(Editor's Note: SonicNet Music News had four correspondents covering last
week's CMJ Music Marathon, MusicFest and FilmFest in New York City. This 18th edition
of the College Music Journal-sponsored conference -- the largest annual
gathering of music-industry professionals, enthusiasts, musicians and film buffs in North
America -- kicked off Wednesday and ran through Saturday. It included film screenings,
performances by more than 1,000 bands, and 50-plus panels on various topics, drawing
thousands of attendees. The conference tradition of showcasing up-and-coming acts
and exploring new musical frontiers has earned it a reputation as one of the best
predictors of what's to come in music, evidenced by such past CMJ "unknowns" as
Green Day, Red Hot Chili Peppers and Marilyn Manson. CMJ's opening-night party
Wednesday showcased top turntablists and electronica acts as a tribute to the growing
influence of DJ culture.)
Contributing Editor Kembrew McLeod reports:
NEW YORK -- At a time when irony and intentionally shallow, glammy
spectacles rule the rock world, a number of bands playing CMJ MusicFest showcases
proved that sincerity and gut-wrenching honesty are alive and well.
For the most part, the audiences lapped it up.
At 2 a.m. at Irving Plaza, Seattle's Sunny Day Real Estate were in the midst of an encore
that would close out a showcase sponsored by SubPop Records (a show that included
Heroic Doses, the Murder City Devils and the Spinanes). Sunny Day Real Estate
guitarist Dan Hoener had spent much of the time between such songs as
href="http://media.addict.com/atn-bin/get- music/Sunny_Day_Real_Estate/100_Million.ram">"100 Million"
excerpt), from the album How It Feels to Be Something On, thanking the crowd for
watching them and talking about how great it felt to perform with his bandmates.
By the end of the show, his passion had reached a point where he just couldn't contain it.
"We've been told that each show we play we get better and better," he told the crowd. "At
the risk of sounding like a total f---ing cornball, I'd have to say that this is probably the
best show we've ever played."
The audience returned the love in the form of cheers, and a visibly touched Hoener said,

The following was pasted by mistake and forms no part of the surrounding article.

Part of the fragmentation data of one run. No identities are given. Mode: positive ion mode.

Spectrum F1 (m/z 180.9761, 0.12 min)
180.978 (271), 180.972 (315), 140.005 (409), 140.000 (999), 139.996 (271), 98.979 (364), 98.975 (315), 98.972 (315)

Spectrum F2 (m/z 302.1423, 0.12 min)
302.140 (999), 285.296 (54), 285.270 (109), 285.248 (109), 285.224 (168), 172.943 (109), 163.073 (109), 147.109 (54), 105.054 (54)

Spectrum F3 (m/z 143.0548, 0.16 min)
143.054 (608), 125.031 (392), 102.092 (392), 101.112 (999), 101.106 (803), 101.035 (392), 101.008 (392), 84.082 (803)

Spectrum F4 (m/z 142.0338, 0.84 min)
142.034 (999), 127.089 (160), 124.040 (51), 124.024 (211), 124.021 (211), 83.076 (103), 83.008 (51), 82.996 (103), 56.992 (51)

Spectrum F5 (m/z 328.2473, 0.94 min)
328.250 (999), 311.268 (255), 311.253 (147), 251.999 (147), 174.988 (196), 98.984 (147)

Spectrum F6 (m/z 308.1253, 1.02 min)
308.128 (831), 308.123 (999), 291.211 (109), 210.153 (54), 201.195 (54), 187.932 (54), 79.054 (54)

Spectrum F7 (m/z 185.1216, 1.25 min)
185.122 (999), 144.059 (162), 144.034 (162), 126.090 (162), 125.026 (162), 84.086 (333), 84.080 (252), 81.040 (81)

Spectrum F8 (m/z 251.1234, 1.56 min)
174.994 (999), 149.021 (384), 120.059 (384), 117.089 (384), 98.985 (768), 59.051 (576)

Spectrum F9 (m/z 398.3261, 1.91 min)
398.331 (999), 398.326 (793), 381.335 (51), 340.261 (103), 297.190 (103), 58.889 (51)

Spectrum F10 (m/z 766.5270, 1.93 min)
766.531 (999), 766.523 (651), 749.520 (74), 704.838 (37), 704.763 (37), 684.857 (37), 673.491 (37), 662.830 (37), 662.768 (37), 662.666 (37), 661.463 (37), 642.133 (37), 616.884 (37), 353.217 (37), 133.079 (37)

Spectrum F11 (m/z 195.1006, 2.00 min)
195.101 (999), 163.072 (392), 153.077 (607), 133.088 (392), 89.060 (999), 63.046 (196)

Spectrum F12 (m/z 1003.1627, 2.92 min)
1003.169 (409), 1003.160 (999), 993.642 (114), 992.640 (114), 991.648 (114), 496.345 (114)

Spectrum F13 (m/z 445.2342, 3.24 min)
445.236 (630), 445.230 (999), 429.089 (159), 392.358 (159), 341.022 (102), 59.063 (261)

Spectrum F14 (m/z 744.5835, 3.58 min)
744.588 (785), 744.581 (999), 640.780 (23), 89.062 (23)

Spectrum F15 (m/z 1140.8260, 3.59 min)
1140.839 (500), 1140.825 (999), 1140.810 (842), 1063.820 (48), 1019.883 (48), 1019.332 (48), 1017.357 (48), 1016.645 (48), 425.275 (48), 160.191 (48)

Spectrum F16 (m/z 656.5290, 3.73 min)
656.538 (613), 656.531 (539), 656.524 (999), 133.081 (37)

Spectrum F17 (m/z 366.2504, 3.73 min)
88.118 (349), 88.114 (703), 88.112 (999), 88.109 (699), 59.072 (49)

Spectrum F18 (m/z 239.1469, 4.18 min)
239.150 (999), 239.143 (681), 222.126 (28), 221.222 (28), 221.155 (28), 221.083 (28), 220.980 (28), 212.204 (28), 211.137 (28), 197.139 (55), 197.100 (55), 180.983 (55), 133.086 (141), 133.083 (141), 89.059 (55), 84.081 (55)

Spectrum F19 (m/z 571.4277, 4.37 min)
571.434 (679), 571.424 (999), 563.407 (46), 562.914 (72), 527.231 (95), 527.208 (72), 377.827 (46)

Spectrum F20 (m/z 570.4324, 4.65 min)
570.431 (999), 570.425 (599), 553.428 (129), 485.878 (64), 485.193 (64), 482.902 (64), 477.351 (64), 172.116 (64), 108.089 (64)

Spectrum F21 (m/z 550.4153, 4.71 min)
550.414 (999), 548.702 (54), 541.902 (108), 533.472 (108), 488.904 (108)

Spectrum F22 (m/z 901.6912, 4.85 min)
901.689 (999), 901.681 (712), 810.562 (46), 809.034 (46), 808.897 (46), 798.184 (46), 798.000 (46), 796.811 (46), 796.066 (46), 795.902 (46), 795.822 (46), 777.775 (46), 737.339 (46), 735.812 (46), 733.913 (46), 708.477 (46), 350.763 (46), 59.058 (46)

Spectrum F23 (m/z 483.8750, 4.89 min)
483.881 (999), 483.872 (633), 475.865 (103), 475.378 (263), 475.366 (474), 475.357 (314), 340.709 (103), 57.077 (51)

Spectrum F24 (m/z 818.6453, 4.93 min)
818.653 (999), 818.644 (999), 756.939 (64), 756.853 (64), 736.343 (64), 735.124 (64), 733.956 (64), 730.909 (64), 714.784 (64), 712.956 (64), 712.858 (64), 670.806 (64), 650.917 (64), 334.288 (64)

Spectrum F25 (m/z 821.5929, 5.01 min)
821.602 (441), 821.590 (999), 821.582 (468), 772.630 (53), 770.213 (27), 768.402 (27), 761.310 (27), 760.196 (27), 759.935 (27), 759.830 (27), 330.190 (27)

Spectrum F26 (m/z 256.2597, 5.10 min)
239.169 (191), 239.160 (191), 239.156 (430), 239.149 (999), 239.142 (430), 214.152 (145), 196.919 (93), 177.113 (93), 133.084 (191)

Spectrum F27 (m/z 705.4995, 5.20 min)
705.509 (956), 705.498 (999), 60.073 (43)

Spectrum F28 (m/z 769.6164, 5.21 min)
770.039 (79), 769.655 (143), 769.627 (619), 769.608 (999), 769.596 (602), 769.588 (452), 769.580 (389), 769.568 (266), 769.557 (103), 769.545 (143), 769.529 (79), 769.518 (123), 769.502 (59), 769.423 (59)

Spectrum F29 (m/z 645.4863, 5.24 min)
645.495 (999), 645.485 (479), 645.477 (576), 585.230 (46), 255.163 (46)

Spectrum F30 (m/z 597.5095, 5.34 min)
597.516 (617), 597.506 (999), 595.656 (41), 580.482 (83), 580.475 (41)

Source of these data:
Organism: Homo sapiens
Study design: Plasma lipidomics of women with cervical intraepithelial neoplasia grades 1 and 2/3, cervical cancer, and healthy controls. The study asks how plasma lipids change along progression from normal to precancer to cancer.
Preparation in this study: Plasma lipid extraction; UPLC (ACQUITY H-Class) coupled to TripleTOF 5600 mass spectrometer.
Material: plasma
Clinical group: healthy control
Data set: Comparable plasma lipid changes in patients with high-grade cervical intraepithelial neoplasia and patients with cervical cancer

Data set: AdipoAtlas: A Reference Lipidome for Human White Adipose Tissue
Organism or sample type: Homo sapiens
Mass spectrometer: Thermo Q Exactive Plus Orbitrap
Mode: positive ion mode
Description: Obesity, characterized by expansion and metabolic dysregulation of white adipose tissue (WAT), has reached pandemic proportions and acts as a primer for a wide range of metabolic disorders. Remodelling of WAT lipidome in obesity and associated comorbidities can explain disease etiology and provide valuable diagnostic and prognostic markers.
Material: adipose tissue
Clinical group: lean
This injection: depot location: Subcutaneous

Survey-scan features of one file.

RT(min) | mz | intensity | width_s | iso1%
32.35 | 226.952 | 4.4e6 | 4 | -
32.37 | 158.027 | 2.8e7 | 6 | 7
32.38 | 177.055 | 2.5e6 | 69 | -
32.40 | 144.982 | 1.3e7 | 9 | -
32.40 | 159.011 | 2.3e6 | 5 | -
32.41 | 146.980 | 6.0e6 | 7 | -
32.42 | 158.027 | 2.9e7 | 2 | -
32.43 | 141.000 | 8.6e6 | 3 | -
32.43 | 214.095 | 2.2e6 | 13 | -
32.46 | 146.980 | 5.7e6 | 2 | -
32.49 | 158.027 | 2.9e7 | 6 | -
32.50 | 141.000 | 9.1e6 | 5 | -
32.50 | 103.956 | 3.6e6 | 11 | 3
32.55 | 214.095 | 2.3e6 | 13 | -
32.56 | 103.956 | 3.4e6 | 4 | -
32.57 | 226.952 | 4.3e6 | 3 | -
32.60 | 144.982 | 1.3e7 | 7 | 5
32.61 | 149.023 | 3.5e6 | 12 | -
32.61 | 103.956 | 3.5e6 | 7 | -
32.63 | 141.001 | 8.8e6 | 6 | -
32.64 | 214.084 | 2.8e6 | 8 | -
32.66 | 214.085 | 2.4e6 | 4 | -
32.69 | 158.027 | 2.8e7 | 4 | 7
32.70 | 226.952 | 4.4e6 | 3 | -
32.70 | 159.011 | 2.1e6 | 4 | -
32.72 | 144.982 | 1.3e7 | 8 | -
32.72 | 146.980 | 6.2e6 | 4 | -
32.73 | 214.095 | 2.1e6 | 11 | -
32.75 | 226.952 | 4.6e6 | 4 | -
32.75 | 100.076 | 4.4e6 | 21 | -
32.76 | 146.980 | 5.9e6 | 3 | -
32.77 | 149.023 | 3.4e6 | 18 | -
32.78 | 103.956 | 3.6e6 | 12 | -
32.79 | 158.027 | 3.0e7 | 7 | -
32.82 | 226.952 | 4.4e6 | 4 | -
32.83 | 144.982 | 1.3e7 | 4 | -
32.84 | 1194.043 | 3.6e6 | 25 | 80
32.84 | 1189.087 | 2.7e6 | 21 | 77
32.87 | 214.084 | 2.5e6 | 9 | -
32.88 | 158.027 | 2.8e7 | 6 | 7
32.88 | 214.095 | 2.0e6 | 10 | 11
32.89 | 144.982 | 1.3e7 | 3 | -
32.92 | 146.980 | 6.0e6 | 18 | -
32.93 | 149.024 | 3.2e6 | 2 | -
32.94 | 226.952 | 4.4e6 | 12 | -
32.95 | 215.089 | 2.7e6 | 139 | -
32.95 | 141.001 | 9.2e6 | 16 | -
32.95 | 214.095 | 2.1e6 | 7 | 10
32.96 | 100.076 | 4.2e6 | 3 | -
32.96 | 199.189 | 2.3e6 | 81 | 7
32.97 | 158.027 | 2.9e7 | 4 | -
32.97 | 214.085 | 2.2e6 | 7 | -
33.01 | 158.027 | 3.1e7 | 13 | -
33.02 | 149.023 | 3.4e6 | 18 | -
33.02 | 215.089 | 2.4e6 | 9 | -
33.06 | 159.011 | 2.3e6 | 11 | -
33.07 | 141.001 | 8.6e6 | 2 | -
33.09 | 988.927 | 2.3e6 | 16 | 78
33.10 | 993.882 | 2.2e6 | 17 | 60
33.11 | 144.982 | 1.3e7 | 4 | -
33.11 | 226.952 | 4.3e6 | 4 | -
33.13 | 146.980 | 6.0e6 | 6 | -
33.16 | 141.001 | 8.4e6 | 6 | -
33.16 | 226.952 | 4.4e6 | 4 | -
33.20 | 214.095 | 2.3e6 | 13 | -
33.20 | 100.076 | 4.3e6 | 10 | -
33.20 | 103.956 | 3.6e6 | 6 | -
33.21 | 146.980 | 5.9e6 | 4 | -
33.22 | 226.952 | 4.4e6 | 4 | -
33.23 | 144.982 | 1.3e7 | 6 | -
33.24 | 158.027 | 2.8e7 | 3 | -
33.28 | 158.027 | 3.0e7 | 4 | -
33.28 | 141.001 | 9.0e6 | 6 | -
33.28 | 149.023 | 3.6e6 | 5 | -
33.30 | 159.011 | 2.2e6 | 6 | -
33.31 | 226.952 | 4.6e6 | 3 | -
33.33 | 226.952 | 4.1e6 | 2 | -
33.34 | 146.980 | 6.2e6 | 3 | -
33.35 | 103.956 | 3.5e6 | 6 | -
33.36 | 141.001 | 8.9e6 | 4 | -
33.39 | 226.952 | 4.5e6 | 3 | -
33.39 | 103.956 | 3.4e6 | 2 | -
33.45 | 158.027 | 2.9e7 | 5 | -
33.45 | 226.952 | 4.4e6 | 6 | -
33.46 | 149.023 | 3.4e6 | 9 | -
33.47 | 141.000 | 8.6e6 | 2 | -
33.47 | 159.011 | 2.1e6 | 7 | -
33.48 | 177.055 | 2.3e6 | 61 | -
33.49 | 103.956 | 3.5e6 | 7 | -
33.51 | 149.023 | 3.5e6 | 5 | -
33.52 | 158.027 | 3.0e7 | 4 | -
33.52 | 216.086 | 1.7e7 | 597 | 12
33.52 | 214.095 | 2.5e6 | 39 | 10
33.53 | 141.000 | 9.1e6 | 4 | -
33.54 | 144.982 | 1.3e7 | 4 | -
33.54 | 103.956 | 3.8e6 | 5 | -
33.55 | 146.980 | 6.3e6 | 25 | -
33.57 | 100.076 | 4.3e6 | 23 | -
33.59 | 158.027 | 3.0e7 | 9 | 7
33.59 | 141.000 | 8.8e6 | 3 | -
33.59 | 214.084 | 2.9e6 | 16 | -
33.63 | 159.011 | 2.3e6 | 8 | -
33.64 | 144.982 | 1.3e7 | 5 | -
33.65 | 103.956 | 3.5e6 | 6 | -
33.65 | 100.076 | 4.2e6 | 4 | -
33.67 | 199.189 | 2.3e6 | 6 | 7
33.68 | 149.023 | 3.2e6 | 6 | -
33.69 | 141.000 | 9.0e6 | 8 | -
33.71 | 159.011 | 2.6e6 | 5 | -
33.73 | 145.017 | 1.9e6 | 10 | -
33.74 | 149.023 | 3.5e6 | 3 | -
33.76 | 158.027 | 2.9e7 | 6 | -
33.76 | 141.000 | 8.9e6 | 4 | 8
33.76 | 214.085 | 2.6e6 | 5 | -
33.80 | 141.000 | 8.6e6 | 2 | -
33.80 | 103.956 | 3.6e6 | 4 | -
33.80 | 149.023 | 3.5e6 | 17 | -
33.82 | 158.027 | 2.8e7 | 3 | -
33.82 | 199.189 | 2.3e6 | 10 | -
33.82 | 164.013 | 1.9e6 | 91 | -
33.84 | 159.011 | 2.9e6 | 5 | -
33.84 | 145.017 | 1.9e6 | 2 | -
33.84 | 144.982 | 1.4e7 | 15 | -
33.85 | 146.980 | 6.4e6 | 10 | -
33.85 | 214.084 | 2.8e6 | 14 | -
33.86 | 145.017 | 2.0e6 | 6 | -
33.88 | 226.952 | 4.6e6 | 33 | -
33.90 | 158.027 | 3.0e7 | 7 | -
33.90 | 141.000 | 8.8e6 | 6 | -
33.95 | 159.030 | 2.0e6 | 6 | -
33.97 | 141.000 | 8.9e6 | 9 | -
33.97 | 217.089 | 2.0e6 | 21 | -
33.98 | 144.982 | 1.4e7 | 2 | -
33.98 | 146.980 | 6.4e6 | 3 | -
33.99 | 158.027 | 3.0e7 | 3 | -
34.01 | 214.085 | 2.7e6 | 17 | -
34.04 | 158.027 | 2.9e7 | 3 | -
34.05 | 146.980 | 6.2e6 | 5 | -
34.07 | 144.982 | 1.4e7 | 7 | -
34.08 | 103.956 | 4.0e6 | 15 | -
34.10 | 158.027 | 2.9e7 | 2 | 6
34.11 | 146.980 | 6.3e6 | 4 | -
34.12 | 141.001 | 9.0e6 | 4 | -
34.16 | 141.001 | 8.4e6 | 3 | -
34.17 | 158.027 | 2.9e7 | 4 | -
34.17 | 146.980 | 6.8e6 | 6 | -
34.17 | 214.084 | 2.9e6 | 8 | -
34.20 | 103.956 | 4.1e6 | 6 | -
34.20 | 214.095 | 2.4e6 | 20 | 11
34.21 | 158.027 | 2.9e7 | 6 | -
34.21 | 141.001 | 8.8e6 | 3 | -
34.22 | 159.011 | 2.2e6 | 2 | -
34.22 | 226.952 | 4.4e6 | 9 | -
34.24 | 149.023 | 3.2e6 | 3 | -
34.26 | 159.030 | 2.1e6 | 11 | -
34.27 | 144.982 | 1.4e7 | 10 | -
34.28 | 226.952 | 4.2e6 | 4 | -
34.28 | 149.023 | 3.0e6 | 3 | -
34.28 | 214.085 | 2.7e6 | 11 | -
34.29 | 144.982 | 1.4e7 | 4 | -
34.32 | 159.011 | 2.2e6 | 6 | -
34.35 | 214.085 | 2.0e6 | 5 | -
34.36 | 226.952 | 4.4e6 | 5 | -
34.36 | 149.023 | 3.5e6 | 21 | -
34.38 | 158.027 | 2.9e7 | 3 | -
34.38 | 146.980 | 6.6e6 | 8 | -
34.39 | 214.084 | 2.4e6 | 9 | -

"It's not because of us, but because of you."
Hoener's display of unabashed emotion echoed through many other performances
Friday, including a set by indie guitar-virtuosos Built to Spill. The group headlined a
showcase at the Bowery Ballroom, playing songs from all of its full-length albums,
including "I Would Hurt a Fly, " from its recent Warner Brothers debut, Perfect From
Now On, and "Big Dipper," from There's Nothing Wrong With Love.
Singing along to the occasionally melancholy lyrics delivered by lead singer Doug
Martsch in his unusual, high-pitched voice, the crowd was obviously there to see
genuine catharsis -- rather than a shallow, overwrought spectacle -- spilling from a band.
Built to Spill fan Lisa Spatlier, 28, seemed to sum up the prevailing mood when she said,
"Marilyn Manson's new stage show is good, and I loved Prince's Lovesexy tour back in
the day, but nothing beats a good old raw-and-real performance."
Raw and real can sometimes spill over into painful honesty -- an area in which Magnetic
Fields frontman Stephin Merritt excels. His band's performance at the Threadwaxing
Space on Friday perhaps best exemplified the exposed-raw-emotion-as-art aesthetic,
turning already morose songs -- from Holiday's "Strange Powers" to tracks drawn
from Charm of the Highway Strip, Wayward Bus and Lost -- into
even more depressing sonic revelations.
Magnetic Fields offered no flashy stage moves -- just purely emotive singing and
instrumentation, with Merritt fleshing out the band's cheap-synth-and-drum-machine
recorded sound by supplementing his own guitar playing with a banjo player,
keyboardist and violinist.
The audience loved it as it sat on the floor and absorbed Merritt's sad and sardonic lyrics
exploring failed love, heartbreak and, well, why life sucks.
"He's not the type of person I'd want to have a drink with if I was already depressed," said
21-year-old Daniel Sorensen, who intended to take in as much as possible of the
festival's presentation of countless bands crammed into four days of performances. "But,"
Sorensen added, "he says in words what I believe a lot of people think -- and he says it
much more humorously and poetically."